With respect to locating the break room in the former Machine Shop, that space has the advantage of being close to the work area, and would permit employees to go outside to smoke. Even with the addition of the break room, the rest of the space making up the former Machine Shop would still be sufficient for the military employees to change their clothing.

2. The Employer's Position

    The Employer’s proposal reads:

1. The technical orders remaining in Mr. Miller’s area will be consolidated into the main T.O. Library.

2. The table and chairs outside the summer rebuild office area will remain status quo until receipt of the final FLRA decision.(3) At that time, appropriate action will take place commensurate with that decision.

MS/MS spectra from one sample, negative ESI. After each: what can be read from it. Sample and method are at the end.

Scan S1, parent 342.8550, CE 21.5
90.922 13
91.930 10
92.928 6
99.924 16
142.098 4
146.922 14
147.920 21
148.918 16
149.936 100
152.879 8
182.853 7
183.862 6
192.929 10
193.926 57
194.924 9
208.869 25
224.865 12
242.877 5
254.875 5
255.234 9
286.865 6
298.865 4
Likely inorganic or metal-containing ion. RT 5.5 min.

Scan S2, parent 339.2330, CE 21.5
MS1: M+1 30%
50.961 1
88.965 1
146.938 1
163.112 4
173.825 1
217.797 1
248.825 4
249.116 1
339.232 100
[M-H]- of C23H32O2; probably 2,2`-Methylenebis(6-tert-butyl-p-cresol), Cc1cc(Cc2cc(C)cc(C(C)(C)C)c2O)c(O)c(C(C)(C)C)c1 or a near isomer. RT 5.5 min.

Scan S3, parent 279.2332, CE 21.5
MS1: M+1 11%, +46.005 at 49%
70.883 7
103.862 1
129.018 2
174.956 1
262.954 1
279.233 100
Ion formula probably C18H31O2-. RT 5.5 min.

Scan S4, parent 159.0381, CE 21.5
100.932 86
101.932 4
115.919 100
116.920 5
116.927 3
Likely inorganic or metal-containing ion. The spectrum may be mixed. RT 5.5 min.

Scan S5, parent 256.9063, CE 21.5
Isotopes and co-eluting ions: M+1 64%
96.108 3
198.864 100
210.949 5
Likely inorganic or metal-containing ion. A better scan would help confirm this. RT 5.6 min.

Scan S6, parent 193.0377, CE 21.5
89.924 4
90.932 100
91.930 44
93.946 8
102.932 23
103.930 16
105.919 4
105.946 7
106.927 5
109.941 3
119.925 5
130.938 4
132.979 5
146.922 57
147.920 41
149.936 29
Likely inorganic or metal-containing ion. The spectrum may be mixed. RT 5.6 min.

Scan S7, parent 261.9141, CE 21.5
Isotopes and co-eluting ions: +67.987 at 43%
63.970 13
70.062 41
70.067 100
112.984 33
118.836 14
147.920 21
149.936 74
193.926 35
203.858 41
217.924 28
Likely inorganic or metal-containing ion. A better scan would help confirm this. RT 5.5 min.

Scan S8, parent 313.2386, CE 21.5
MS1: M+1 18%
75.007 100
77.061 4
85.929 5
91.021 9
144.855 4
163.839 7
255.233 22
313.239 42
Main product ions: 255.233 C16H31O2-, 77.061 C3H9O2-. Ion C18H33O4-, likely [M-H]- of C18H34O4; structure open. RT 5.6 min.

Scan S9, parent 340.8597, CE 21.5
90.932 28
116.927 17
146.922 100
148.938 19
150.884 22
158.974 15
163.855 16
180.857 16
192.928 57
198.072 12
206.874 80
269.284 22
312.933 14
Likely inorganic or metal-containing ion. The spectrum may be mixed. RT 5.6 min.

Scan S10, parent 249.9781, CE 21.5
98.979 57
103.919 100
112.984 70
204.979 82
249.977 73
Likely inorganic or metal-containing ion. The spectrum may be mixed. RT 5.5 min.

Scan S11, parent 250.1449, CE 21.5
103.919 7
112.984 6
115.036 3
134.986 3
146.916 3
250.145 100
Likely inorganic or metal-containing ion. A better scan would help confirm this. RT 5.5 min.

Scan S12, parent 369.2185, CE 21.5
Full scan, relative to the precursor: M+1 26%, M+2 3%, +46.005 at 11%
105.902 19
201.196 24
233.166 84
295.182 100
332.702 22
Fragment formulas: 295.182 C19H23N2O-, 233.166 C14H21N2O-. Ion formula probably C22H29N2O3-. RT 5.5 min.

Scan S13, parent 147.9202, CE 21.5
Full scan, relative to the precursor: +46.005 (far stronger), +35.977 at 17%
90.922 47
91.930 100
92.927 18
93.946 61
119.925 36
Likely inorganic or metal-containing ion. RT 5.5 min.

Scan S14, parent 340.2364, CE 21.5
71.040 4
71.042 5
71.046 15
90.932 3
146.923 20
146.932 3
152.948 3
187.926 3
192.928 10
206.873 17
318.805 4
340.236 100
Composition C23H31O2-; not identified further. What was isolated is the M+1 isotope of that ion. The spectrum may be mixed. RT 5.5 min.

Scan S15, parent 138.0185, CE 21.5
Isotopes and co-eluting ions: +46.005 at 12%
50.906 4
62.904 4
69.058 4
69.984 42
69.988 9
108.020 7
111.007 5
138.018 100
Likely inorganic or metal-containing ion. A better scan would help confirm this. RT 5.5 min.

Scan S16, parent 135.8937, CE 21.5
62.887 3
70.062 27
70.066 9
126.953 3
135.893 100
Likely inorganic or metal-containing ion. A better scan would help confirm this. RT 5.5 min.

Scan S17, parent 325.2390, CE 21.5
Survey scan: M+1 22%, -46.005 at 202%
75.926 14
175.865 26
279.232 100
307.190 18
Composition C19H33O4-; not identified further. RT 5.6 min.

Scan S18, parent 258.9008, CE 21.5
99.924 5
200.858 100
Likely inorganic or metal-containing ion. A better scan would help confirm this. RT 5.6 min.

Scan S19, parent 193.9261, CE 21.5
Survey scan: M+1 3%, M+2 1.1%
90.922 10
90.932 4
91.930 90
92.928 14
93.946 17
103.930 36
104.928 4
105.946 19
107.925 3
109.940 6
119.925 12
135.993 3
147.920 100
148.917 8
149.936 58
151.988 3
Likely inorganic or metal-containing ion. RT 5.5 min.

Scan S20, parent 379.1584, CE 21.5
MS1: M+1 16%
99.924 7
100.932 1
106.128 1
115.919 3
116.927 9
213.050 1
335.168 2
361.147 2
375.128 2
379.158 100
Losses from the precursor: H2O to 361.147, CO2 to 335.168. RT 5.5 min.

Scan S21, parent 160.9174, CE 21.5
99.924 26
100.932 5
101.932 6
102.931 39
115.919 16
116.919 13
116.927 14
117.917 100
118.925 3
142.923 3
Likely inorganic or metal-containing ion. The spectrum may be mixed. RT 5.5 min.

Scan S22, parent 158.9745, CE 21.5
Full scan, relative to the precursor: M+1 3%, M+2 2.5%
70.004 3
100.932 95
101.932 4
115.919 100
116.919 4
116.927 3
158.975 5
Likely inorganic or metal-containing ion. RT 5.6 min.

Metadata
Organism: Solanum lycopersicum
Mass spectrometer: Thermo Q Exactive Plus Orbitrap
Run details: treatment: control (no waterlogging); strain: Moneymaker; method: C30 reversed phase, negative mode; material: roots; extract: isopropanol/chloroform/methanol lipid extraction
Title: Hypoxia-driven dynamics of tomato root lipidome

Essentially, the Employer believes that it previously satisfied all bargaining obligations concerning break area 2 and the Machine Shop space. During impact-and-implementation bargaining over the closure of the Machine Shop, the parties agreed to the placement of a changing/dressing and locker room for military employees, and a secured tools area, in this location. The removal of the tables and chairs from the Summer Rebuild Shop, where Mr. Miller, who is retiring at the end of June, and possibly a few other bargaining-unit employees take their breaks and lunch, is intended to increase, to the maximum extent possible, the available work and parts and tools storage areas in the Summer Rebuild Shop. In addition, the closure eliminates the unsafe and unsanitary practices of preparing (employees cook soups and stews) and eating meals in open sections of the shop floor. Such practices are only tolerated in other buildings at Minot AFB when those buildings lack options for break areas. Moreover, requiring all employees to use a single break room, which is modern, clean, and comfortable, makes more sense that building a separate break room for the small number of civilian employees.